User-agent: * Allow: / CH on Track: Conflicted about NASCAR season drawing to a close


Thursday, November 7, 2013

Conflicted about NASCAR season drawing to a close

Watching NASCAR
My essential tools for watching NASCAR
As I look around the room, I notice my laptop still sitting on the coffee table. The AC cord is wrapped up and secured with a Velcro strap. My wireless mouse sits on top, its switch in the off position to conserve its batteries. I usually put my laptop in a roll-top desk in the living room. But this week I left it right where it was.

The only time I even use my laptop these days is on NASCAR Race Day. It is an essential tool for watching a race.

Shortly before the green flag waves, I have to get it ready to go, so I always start early. I want to get all the pesky updates--Windows, virus protection, and any necessary software--out of the way before the opening pace laps. I want no interruptions once the race begins.

Once the computer is ready to go, I sign onto The first thing I look for is the Live Leaderboard. Lap times and of course track position are necessary information for enjoying a race.

Ryan Newmans #12 after finishing 2008s Daytona...
I would love to see a repeat of this!Ryan Newmans #12 after finishing 2008s
Daytona 500 at the first position.
(Photo credit: Wikipedia)
Because the only driver I pay attention to is Ryan Newman, I use the information to focus on his stats. I watch his speed and distance from the driver in front of  him. When he closes that gap I know he is about to pass. That coincides with what is probably the most essential part of my race experience--NASCAR's Race View Scanner. Listening to Newman's radio communication with spotter and crew chief, coincides with what I see on the leaderboard.

I usually tune into Race Buddy as well, although Newman is rarely featured there. When he is, it is a thrill, like being a passenger in his race car. I love watching him drive, seeing him pass other cars in real time. When Newman isn't features on Race Buddy, which is most of the time, I look for a driver that is featured that is near him on the field. That way I can watch him drive in traffic. When he talks about a loose race car, I can see it.

I usually keep up with Twitter as well. If I have a question about what is happening on the track, it is generally cleared up by tweets from Krissie Newman or Stewart-Haas Racing.

To me, these tools make for a satisfactory race experience. It is the next best thing to being there. Without them, I don't know how I would follow Newman's race. Unless Newman is leading the race or running in the top two or three spots, commentators rarely talk about him. Cameras seldom follow him on the track. During most races, I barely get a glimpse of his car, until perhaps the second half of the race. By that time the crew has gotten the car's handling more to Newman's liking which usually results in a late race charge toward the front.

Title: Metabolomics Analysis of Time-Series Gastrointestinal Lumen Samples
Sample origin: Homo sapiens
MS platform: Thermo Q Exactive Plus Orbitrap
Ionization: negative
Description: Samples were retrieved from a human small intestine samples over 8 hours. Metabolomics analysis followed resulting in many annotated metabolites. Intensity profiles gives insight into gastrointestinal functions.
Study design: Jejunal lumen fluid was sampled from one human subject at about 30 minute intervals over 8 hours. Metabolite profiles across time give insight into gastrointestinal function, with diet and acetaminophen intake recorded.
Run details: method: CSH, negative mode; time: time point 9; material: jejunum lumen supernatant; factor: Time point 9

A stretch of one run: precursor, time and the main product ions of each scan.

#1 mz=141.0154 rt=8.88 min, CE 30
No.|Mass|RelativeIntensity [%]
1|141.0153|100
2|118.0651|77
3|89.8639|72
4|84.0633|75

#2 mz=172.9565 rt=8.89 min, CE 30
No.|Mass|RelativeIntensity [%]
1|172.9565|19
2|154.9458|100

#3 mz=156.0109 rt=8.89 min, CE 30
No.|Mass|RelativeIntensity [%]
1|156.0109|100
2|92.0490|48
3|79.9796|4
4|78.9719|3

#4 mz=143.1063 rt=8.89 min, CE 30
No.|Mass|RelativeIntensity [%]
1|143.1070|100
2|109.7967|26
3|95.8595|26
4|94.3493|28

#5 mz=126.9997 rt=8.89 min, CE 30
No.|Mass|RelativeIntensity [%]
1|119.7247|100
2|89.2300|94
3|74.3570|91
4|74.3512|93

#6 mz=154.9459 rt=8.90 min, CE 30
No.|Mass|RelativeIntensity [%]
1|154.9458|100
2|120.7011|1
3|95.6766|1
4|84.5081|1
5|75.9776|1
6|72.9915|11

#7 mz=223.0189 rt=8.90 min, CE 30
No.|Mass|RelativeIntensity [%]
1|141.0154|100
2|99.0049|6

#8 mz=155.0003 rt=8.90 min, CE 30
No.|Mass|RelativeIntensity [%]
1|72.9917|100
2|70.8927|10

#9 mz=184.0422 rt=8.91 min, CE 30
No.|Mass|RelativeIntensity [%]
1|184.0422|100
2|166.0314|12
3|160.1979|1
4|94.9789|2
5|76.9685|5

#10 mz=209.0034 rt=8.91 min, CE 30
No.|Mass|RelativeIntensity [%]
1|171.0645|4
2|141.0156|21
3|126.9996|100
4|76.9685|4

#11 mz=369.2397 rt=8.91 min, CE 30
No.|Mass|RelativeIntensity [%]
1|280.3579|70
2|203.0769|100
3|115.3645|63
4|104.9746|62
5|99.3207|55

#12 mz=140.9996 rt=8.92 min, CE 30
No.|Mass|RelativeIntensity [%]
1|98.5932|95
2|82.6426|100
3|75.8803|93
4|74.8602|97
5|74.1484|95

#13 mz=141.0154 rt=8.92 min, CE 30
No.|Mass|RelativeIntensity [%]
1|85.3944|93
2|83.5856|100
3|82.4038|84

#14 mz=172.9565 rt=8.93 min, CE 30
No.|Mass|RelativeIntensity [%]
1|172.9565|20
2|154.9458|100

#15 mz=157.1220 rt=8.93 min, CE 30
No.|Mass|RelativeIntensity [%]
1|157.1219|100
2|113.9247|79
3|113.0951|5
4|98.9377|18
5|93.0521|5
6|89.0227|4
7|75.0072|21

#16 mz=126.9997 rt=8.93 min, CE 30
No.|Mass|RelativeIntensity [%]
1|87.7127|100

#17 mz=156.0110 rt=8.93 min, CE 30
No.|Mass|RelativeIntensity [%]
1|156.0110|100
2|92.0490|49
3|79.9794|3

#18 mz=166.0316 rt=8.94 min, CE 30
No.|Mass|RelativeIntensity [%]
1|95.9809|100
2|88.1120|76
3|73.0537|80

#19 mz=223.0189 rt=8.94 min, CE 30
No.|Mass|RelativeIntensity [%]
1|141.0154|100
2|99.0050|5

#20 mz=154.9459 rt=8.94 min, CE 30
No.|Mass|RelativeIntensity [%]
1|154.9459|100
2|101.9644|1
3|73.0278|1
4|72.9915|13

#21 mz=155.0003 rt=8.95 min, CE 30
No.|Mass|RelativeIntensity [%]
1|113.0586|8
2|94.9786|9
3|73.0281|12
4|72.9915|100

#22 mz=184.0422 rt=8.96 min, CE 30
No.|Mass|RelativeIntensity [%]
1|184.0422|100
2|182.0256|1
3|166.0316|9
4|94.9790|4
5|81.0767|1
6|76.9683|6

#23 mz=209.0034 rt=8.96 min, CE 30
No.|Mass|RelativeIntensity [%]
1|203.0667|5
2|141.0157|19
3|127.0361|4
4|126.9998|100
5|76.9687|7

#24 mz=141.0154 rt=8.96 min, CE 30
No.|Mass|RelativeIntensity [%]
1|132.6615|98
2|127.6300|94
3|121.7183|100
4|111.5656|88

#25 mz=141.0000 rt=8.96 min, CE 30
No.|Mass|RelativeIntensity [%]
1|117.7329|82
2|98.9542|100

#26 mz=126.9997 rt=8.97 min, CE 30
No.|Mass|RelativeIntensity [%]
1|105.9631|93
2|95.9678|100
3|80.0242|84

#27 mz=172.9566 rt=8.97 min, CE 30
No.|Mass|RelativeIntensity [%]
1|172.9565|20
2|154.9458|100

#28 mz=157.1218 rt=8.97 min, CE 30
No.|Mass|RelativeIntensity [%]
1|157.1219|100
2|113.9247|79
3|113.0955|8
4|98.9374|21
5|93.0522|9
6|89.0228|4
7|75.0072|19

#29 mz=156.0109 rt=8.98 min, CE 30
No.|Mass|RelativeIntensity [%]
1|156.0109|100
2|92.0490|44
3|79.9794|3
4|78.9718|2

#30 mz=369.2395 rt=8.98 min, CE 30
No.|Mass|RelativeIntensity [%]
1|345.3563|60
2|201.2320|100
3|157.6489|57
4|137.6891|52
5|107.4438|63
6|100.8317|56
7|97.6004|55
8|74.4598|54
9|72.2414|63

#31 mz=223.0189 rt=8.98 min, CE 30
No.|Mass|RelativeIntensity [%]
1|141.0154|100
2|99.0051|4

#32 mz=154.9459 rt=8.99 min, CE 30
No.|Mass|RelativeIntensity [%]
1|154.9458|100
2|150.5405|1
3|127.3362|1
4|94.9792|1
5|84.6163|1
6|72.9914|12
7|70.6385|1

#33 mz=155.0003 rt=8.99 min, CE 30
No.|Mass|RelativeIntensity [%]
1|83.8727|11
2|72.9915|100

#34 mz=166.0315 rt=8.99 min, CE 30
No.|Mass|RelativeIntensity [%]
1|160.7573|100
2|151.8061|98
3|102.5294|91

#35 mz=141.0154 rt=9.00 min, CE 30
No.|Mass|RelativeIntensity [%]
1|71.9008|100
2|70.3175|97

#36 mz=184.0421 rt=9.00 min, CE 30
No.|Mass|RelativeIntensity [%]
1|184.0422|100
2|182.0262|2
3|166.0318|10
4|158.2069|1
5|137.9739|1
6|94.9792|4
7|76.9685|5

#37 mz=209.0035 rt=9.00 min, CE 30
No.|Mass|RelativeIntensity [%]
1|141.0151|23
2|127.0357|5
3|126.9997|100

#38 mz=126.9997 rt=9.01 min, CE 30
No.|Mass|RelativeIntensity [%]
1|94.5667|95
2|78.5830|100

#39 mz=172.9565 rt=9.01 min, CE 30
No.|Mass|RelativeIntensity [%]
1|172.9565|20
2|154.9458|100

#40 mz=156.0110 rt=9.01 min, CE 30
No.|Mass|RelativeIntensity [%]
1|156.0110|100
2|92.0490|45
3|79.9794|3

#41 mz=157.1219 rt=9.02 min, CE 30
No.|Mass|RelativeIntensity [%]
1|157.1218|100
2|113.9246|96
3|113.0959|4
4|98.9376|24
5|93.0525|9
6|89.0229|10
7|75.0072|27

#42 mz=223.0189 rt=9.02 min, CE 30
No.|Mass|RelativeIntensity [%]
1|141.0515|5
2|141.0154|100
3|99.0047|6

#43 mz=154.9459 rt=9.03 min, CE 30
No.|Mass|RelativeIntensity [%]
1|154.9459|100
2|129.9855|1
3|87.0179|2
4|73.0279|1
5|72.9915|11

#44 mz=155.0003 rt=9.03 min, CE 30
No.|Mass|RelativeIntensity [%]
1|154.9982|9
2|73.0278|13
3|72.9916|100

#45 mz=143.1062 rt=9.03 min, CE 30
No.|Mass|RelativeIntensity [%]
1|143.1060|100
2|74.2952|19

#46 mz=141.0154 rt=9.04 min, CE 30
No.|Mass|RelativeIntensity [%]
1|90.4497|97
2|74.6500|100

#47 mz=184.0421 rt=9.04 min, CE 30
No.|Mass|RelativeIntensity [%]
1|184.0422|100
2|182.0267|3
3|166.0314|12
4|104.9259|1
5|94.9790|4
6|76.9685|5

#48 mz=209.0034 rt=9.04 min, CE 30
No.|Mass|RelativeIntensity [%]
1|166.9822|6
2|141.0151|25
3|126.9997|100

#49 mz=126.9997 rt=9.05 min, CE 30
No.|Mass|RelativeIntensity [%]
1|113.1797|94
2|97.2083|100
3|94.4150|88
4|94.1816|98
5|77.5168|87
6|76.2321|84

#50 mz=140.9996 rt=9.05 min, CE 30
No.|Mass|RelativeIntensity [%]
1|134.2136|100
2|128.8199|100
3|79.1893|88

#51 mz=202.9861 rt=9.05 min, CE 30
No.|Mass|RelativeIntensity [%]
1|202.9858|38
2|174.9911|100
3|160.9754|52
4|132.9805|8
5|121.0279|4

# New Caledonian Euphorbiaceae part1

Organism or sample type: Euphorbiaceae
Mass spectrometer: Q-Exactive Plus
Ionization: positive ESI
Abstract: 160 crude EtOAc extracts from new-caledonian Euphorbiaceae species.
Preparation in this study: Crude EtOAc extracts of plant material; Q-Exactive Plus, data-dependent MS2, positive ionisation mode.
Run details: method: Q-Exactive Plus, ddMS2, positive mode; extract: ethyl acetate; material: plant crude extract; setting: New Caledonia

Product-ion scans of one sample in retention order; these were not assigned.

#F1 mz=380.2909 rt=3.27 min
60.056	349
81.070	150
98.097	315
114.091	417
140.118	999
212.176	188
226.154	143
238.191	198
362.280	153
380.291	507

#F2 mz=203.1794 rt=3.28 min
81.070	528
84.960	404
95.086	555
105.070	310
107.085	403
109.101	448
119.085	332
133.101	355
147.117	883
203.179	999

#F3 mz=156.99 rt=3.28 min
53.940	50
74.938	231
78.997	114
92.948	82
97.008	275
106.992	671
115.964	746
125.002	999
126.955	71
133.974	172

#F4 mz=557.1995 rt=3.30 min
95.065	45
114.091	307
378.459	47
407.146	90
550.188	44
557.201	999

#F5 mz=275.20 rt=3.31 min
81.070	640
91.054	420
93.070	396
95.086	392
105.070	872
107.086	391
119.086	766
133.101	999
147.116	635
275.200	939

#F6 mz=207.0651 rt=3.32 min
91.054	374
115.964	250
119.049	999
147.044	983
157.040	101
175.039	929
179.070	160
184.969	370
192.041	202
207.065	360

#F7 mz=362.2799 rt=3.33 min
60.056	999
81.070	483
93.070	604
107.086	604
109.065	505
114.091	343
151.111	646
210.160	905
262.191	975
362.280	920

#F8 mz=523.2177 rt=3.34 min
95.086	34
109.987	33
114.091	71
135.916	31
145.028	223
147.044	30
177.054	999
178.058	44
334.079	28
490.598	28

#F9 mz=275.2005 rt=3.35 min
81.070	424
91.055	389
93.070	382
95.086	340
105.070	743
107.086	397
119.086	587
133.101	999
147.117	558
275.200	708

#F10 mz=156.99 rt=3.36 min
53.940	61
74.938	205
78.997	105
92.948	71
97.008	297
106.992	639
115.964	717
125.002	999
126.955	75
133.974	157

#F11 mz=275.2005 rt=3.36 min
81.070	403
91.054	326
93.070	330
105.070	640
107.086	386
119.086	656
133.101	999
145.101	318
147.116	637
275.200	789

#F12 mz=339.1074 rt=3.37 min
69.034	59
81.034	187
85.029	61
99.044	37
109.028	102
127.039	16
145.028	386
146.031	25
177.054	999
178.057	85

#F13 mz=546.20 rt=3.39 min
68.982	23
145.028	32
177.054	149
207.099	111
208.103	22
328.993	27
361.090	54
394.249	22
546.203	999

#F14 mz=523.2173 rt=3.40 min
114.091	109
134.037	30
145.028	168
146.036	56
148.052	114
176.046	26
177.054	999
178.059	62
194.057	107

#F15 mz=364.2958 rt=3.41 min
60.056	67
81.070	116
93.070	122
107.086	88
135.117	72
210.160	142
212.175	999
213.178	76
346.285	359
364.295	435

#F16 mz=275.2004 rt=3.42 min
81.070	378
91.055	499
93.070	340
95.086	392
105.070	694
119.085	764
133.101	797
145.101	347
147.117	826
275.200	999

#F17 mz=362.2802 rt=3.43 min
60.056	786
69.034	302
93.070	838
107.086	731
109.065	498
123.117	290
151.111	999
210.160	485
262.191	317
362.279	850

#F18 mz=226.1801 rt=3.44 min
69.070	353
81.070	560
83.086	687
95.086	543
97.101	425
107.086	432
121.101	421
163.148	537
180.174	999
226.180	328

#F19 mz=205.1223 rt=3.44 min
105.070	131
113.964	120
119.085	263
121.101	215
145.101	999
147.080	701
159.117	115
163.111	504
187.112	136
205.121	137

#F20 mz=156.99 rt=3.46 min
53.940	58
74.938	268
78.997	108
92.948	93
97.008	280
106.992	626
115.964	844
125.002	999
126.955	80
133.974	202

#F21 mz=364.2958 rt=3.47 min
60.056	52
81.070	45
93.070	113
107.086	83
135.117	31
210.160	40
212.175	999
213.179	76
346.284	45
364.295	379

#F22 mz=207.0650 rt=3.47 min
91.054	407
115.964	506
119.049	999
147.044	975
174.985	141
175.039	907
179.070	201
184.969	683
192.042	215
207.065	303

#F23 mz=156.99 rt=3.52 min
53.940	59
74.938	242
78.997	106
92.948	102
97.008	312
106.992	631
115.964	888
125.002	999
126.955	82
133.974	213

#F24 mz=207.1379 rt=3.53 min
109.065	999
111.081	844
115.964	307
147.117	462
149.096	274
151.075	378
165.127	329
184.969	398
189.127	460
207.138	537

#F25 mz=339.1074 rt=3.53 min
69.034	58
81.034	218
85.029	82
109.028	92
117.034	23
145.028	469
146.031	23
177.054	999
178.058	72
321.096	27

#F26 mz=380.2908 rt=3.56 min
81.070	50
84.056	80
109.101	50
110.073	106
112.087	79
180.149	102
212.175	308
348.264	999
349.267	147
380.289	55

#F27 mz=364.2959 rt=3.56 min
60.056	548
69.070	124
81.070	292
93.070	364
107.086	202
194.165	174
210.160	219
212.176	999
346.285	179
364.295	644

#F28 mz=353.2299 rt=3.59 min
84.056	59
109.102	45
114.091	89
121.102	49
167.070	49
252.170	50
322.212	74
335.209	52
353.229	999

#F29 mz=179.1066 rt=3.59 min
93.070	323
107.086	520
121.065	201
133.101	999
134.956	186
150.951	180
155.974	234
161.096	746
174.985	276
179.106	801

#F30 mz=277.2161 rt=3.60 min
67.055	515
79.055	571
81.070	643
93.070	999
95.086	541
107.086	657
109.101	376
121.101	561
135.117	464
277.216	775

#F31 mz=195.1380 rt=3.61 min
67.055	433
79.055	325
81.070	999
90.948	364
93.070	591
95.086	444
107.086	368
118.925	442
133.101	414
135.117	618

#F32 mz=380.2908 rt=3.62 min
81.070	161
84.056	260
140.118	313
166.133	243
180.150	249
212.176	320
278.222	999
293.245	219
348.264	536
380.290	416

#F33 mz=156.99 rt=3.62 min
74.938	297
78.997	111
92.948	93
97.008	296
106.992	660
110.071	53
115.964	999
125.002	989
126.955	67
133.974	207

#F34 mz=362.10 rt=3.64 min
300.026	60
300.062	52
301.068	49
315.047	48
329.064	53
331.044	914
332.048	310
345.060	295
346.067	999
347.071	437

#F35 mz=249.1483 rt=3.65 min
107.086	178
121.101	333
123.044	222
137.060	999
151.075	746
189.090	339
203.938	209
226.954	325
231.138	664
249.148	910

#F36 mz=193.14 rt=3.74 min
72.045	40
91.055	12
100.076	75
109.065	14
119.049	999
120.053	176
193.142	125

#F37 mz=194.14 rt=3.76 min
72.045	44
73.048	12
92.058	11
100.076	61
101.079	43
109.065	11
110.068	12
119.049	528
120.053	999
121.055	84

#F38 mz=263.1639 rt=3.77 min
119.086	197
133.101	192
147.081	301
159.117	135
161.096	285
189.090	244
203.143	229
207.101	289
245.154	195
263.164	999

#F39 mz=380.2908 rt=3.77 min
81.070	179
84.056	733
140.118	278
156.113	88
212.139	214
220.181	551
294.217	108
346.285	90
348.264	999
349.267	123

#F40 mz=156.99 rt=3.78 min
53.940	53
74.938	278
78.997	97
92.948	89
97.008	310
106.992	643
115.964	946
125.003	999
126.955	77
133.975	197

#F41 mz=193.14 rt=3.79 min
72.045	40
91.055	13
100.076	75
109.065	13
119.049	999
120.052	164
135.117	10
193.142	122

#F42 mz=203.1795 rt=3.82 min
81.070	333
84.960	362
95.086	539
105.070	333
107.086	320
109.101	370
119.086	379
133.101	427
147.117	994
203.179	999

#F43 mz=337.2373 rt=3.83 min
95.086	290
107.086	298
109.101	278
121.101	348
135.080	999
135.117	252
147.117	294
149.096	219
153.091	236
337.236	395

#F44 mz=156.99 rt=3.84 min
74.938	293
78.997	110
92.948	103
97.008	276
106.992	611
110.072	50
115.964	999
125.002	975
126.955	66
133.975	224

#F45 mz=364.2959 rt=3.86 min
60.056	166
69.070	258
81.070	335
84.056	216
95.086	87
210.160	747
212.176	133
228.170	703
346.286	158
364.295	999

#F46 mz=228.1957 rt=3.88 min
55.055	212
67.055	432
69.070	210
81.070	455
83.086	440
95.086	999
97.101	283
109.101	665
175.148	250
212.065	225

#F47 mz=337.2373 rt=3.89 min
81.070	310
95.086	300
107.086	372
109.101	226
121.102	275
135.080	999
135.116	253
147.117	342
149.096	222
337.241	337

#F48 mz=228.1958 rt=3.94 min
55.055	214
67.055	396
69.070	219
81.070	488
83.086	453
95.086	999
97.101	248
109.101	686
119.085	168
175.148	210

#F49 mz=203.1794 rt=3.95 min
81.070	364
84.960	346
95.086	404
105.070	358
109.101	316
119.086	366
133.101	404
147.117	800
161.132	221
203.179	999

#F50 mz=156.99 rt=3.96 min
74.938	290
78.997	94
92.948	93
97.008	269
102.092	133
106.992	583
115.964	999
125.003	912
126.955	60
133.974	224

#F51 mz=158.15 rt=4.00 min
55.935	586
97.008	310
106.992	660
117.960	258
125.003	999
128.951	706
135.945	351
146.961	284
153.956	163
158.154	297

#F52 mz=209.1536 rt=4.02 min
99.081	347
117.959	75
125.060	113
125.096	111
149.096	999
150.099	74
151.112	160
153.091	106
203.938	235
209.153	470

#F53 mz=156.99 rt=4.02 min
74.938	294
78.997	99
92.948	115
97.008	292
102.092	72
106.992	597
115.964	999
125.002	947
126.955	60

It makes me laugh sometimes when I think about how I used to watch racing. I usually had a sewing project or was crocheting something at the same time. No more! I'm much too busy for that these days. My mouse rarely leaves my hand. I have the television remote in the other hand so I can mute it during the plethora of commercials. I would much rather hear Ryan's spotter tell him about the cars around him than hear one more commercial.

I think the fact that I didn't put away my laptop is probably symbolic. While I have been trying to tell myself I'll be glad when this season is over, the truth is that I look forward to each and every race. I'm going to miss my Sunday afternoon or Saturday night races.

This year has been pretty rough for Ryan Newman fans. We felt the uncertainty. We felt the sting of rejection. But we also feel the hope for a new beginning.

So despite the small hiatus, I'm really looking forward to the 2014 season when Ryan Newman drives the #31 car for Richard Childress Racing. And let's face it, it is pretty exciting that we are only 108 days away from the Daytona 500.

Enhanced by Zemanta